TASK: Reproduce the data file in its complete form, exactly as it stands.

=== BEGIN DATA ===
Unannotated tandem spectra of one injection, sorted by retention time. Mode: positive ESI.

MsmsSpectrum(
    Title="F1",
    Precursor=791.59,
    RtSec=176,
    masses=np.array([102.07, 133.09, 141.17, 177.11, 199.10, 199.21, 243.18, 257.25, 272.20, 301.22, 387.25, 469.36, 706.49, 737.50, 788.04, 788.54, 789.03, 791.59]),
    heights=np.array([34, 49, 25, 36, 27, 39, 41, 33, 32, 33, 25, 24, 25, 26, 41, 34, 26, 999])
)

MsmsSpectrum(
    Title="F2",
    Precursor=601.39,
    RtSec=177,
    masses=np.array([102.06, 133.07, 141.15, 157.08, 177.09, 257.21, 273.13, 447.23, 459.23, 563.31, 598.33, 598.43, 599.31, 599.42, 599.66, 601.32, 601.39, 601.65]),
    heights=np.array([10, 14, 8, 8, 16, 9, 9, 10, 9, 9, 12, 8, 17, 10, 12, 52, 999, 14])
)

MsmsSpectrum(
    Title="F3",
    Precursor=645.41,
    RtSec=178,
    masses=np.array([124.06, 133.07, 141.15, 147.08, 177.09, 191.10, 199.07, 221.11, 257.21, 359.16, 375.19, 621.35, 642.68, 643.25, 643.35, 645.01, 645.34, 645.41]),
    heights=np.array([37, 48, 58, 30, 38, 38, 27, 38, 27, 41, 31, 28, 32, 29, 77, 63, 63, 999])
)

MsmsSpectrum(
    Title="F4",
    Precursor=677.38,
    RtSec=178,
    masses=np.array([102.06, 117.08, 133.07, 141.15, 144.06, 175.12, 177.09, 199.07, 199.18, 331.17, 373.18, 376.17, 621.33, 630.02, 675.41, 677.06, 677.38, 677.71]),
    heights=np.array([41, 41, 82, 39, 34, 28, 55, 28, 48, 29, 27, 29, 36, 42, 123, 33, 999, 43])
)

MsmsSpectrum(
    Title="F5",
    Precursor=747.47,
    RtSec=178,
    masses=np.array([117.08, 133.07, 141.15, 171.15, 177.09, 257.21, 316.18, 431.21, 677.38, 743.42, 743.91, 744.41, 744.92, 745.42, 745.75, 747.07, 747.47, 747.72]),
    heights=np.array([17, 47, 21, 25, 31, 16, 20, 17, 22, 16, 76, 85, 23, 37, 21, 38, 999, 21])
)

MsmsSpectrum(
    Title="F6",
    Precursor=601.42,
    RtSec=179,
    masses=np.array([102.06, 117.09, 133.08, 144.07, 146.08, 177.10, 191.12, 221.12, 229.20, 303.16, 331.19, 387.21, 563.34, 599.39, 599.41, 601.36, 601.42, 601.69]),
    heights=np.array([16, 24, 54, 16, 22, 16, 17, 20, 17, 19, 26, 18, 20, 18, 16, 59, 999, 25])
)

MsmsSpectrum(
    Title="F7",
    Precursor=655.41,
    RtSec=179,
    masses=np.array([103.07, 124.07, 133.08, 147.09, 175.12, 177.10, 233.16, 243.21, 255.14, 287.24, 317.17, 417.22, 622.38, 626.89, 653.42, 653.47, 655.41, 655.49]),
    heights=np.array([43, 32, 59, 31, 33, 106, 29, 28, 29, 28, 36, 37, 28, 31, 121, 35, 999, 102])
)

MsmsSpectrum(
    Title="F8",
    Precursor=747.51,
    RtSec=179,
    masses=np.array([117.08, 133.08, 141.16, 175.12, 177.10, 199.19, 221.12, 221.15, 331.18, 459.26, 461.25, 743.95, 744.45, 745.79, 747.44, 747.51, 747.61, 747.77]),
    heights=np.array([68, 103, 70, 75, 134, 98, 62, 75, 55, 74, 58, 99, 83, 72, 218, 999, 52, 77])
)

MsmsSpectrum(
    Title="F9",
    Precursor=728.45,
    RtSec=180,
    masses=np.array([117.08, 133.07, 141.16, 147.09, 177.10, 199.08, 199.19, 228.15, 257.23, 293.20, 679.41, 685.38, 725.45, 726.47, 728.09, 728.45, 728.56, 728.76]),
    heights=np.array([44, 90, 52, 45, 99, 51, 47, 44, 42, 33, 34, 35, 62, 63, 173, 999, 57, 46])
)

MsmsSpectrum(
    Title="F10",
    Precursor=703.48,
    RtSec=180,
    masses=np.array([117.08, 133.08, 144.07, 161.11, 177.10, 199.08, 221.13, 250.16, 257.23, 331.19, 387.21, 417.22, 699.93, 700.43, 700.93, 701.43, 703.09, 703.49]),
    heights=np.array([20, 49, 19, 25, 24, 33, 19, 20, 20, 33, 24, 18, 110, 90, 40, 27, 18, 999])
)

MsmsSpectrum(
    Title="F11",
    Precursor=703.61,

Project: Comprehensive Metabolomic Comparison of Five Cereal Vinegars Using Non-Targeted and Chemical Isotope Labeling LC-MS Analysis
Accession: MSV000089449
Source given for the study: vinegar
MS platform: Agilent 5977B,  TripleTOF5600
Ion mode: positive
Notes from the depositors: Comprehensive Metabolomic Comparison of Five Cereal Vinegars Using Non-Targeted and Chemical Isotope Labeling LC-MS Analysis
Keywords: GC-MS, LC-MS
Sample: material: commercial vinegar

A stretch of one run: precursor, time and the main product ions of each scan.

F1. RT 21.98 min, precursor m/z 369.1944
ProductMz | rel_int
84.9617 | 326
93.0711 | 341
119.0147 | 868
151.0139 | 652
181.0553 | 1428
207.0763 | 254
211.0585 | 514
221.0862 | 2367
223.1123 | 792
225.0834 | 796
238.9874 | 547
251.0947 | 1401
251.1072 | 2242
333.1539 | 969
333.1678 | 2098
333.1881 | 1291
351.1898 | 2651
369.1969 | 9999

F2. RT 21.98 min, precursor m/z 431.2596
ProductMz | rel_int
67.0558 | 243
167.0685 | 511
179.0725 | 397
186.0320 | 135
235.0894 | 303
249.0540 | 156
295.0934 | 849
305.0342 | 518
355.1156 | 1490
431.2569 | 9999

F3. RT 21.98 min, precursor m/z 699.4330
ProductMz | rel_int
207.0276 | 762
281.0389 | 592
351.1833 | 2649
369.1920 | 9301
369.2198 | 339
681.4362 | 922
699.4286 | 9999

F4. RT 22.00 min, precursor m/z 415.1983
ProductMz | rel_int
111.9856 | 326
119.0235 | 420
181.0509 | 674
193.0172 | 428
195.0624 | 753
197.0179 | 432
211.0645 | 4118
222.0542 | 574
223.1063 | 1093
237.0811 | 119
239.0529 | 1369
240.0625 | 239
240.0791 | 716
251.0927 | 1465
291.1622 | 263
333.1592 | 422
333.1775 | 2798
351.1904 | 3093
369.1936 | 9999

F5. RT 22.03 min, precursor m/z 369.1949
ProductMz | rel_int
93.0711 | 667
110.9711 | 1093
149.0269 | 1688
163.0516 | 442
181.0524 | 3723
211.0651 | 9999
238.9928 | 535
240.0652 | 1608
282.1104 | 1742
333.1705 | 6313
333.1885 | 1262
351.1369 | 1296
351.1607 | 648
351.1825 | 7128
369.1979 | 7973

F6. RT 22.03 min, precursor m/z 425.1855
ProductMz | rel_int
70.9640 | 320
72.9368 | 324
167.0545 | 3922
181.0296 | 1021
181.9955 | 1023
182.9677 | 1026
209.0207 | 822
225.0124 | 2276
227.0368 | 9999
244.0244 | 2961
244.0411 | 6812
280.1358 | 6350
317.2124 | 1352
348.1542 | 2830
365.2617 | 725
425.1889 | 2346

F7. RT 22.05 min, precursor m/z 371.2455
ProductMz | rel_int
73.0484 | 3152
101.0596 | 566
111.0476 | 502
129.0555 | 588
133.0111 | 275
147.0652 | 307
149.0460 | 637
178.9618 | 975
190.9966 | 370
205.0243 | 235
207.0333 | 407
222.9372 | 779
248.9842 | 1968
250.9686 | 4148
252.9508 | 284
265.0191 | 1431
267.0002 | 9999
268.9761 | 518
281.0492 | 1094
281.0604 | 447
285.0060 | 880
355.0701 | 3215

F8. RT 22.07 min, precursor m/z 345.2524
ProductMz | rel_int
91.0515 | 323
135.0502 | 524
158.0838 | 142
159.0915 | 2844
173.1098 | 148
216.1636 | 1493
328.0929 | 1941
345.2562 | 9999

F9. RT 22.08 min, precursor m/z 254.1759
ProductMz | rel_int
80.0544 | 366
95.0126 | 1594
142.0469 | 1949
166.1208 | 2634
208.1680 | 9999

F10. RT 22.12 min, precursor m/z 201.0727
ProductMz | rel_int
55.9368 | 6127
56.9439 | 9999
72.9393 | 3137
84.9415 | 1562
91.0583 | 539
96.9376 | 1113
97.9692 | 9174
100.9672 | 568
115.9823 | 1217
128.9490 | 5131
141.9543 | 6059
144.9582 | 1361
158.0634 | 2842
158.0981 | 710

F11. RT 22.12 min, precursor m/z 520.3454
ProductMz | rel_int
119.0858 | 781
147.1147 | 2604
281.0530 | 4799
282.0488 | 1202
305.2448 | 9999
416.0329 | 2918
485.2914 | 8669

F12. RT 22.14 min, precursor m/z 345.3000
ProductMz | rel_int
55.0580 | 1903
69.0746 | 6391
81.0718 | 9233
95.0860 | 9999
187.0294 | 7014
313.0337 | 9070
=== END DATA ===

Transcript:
Unannotated tandem spectra of one injection, sorted by retention time. Mode: positive ESI.

MsmsSpectrum(
    Title="F1",
    Precursor=791.59,
    RtSec=176,
    masses=np.array([102.07, 133.09, 141.17, 177.11, 199.10, 199.21, 243.18, 257.25, 272.20, 301.22, 387.25, 469.36, 706.49, 737.50, 788.04, 788.54, 789.03, 791.59]),
    heights=np.array([34, 49, 25, 36, 27, 39, 41, 33, 32, 33, 25, 24, 25, 26, 41, 34, 26, 999])
)

MsmsSpectrum(
    Title="F2",
    Precursor=601.39,
    RtSec=177,
    masses=np.array([102.06, 133.07, 141.15, 157.08, 177.09, 257.21, 273.13, 447.23, 459.23, 563.31, 598.33, 598.43, 599.31, 599.42, 599.66, 601.32, 601.39, 601.65]),
    heights=np.array([10, 14, 8, 8, 16, 9, 9, 10, 9, 9, 12, 8, 17, 10, 12, 52, 999, 14])
)

MsmsSpectrum(
    Title="F3",
    Precursor=645.41,
    RtSec=178,
    masses=np.array([124.06, 133.07, 141.15, 147.08, 177.09, 191.10, 199.07, 221.11, 257.21, 359.16, 375.19, 621.35, 642.68, 643.25, 643.35, 645.01, 645.34, 645.41]),
    heights=np.array([37, 48, 58, 30, 38, 38, 27, 38, 27, 41, 31, 28, 32, 29, 77, 63, 63, 999])
)

MsmsSpectrum(
    Title="F4",
    Precursor=677.38,
    RtSec=178,
    masses=np.array([102.06, 117.08, 133.07, 141.15, 144.06, 175.12, 177.09, 199.07, 199.18, 331.17, 373.18, 376.17, 621.33, 630.02, 675.41, 677.06, 677.38, 677.71]),
    heights=np.array([41, 41, 82, 39, 34, 28, 55, 28, 48, 29, 27, 29, 36, 42, 123, 33, 999, 43])
)

MsmsSpectrum(
    Title="F5",
    Precursor=747.47,
    RtSec=178,
    masses=np.array([117.08, 133.07, 141.15, 171.15, 177.09, 257.21, 316.18, 431.21, 677.38, 743.42, 743.91, 744.41, 744.92, 745.42, 745.75, 747.07, 747.47, 747.72]),
    heights=np.array([17, 47, 21, 25, 31, 16, 20, 17, 22, 16, 76, 85, 23, 37, 21, 38, 999, 21])
)

MsmsSpectrum(
    Title="F6",
    Precursor=601.42,
    RtSec=179,
    masses=np.array([102.06, 117.09, 133.08, 144.07, 146.08, 177.10, 191.12, 221.12, 229.20, 303.16, 331.19, 387.21, 563.34, 599.39, 599.41, 601.36, 601.42, 601.69]),
    heights=np.array([16, 24, 54, 16, 22, 16, 17, 20, 17, 19, 26, 18, 20, 18, 16, 59, 999, 25])
)

MsmsSpectrum(
    Title="F7",
    Precursor=655.41,
    RtSec=179,
    masses=np.array([103.07, 124.07, 133.08, 147.09, 175.12, 177.10, 233.16, 243.21, 255.14, 287.24, 317.17, 417.22, 622.38, 626.89, 653.42, 653.47, 655.41, 655.49]),
    heights=np.array([43, 32, 59, 31, 33, 106, 29, 28, 29, 28, 36, 37, 28, 31, 121, 35, 999, 102])
)

MsmsSpectrum(
    Title="F8",
    Precursor=747.51,
    RtSec=179,
    masses=np.array([117.08, 133.08, 141.16, 175.12, 177.10, 199.19, 221.12, 221.15, 331.18, 459.26, 461.25, 743.95, 744.45, 745.79, 747.44, 747.51, 747.61, 747.77]),
    heights=np.array([68, 103, 70, 75, 134, 98, 62, 75, 55, 74, 58, 99, 83, 72, 218, 999, 52, 77])
)

MsmsSpectrum(
    Title="F9",
    Precursor=728.45,
    RtSec=180,
    masses=np.array([117.08, 133.07, 141.16, 147.09, 177.10, 199.08, 199.19, 228.15, 257.23, 293.20, 679.41, 685.38, 725.45, 726.47, 728.09, 728.45, 728.56, 728.76]),
    heights=np.array([44, 90, 52, 45, 99, 51, 47, 44, 42, 33, 34, 35, 62, 63, 173, 999, 57, 46])
)

MsmsSpectrum(
    Title="F10",
    Precursor=703.48,
    RtSec=180,
    masses=np.array([117.08, 133.08, 144.07, 161.11, 177.10, 199.08, 221.13, 250.16, 257.23, 331.19, 387.21, 417.22, 699.93, 700.43, 700.93, 701.43, 703.09, 703.49]),
    heights=np.array([20, 49, 19, 25, 24, 33, 19, 20, 20, 33, 24, 18, 110, 90, 40, 27, 18, 999])
)

MsmsSpectrum(
    Title="F11",
    Precursor=703.61,

Project: Comprehensive Metabolomic Comparison of Five Cereal Vinegars Using Non-Targeted and Chemical Isotope Labeling LC-MS Analysis
Accession: MSV000089449
Source given for the study: vinegar
MS platform: Agilent 5977B,  TripleTOF5600
Ion mode: positive
Notes from the depositors: Comprehensive Metabolomic Comparison of Five Cereal Vinegars Using Non-Targeted and Chemical Isotope Labeling LC-MS Analysis
Keywords: GC-MS, LC-MS
Sample: material: commercial vinegar

A stretch of one run: precursor, time and the main product ions of each scan.

F1. RT 21.98 min, precursor m/z 369.1944
ProductMz | rel_int
84.9617 | 326
93.0711 | 341
119.0147 | 868
151.0139 | 652
181.0553 | 1428
207.0763 | 254
211.0585 | 514
221.0862 | 2367
223.1123 | 792
225.0834 | 796
238.9874 | 547
251.0947 | 1401
251.1072 | 2242
333.1539 | 969
333.1678 | 2098
333.1881 | 1291
351.1898 | 2651
369.1969 | 9999

F2. RT 21.98 min, precursor m/z 431.2596
ProductMz | rel_int
67.0558 | 243
167.0685 | 511
179.0725 | 397
186.0320 | 135
235.0894 | 303
249.0540 | 156
295.0934 | 849
305.0342 | 518
355.1156 | 1490
431.2569 | 9999

F3. RT 21.98 min, precursor m/z 699.4330
ProductMz | rel_int
207.0276 | 762
281.0389 | 592
351.1833 | 2649
369.1920 | 9301
369.2198 | 339
681.4362 | 922
699.4286 | 9999

F4. RT 22.00 min, precursor m/z 415.1983
ProductMz | rel_int
111.9856 | 326
119.0235 | 420
181.0509 | 674
193.0172 | 428
195.0624 | 753
197.0179 | 432
211.0645 | 4118
222.0542 | 574
223.1063 | 1093
237.0811 | 119
239.0529 | 1369
240.0625 | 239
240.0791 | 716
251.0927 | 1465
291.1622 | 263
333.1592 | 422
333.1775 | 2798
351.1904 | 3093
369.1936 | 9999

F5. RT 22.03 min, precursor m/z 369.1949
ProductMz | rel_int
93.0711 | 667
110.9711 | 1093
149.0269 | 1688
163.0516 | 442
181.0524 | 3723
211.0651 | 9999
238.9928 | 535
240.0652 | 1608
282.1104 | 1742
333.1705 | 6313
333.1885 | 1262
351.1369 | 1296
351.1607 | 648
351.1825 | 7128
369.1979 | 7973

F6. RT 22.03 min, precursor m/z 425.1855
ProductMz | rel_int
70.9640 | 320
72.9368 | 324
167.0545 | 3922
181.0296 | 1021
181.9955 | 1023
182.9677 | 1026
209.0207 | 822
225.0124 | 2276
227.0368 | 9999
244.0244 | 2961
244.0411 | 6812
280.1358 | 6350
317.2124 | 1352
348.1542 | 2830
365.2617 | 725
425.1889 | 2346

F7. RT 22.05 min, precursor m/z 371.2455
ProductMz | rel_int
73.0484 | 3152
101.0596 | 566
111.0476 | 502
129.0555 | 588
133.0111 | 275
147.0652 | 307
149.0460 | 637
178.9618 | 975
190.9966 | 370
205.0243 | 235
207.0333 | 407
222.9372 | 779
248.9842 | 1968
250.9686 | 4148
252.9508 | 284
265.0191 | 1431
267.0002 | 9999
268.9761 | 518
281.0492 | 1094
281.0604 | 447
285.0060 | 880
355.0701 | 3215

F8. RT 22.07 min, precursor m/z 345.2524
ProductMz | rel_int
91.0515 | 323
135.0502 | 524
158.0838 | 142
159.0915 | 2844
173.1098 | 148
216.1636 | 1493
328.0929 | 1941
345.2562 | 9999

F9. RT 22.08 min, precursor m/z 254.1759
ProductMz | rel_int
80.0544 | 366
95.0126 | 1594
142.0469 | 1949
166.1208 | 2634
208.1680 | 9999

F10. RT 22.12 min, precursor m/z 201.0727
ProductMz | rel_int
55.9368 | 6127
56.9439 | 9999
72.9393 | 3137
84.9415 | 1562
91.0583 | 539
96.9376 | 1113
97.9692 | 9174
100.9672 | 568
115.9823 | 1217
128.9490 | 5131
141.9543 | 6059
144.9582 | 1361
158.0634 | 2842
158.0981 | 710

F11. RT 22.12 min, precursor m/z 520.3454
ProductMz | rel_int
119.0858 | 781
147.1147 | 2604
281.0530 | 4799
282.0488 | 1202
305.2448 | 9999
416.0329 | 2918
485.2914 | 8669

F12. RT 22.14 min, precursor m/z 345.3000
ProductMz | rel_int
55.0580 | 1903
69.0746 | 6391
81.0718 | 9233
95.0860 | 9999
187.0294 | 7014
313.0337 | 9070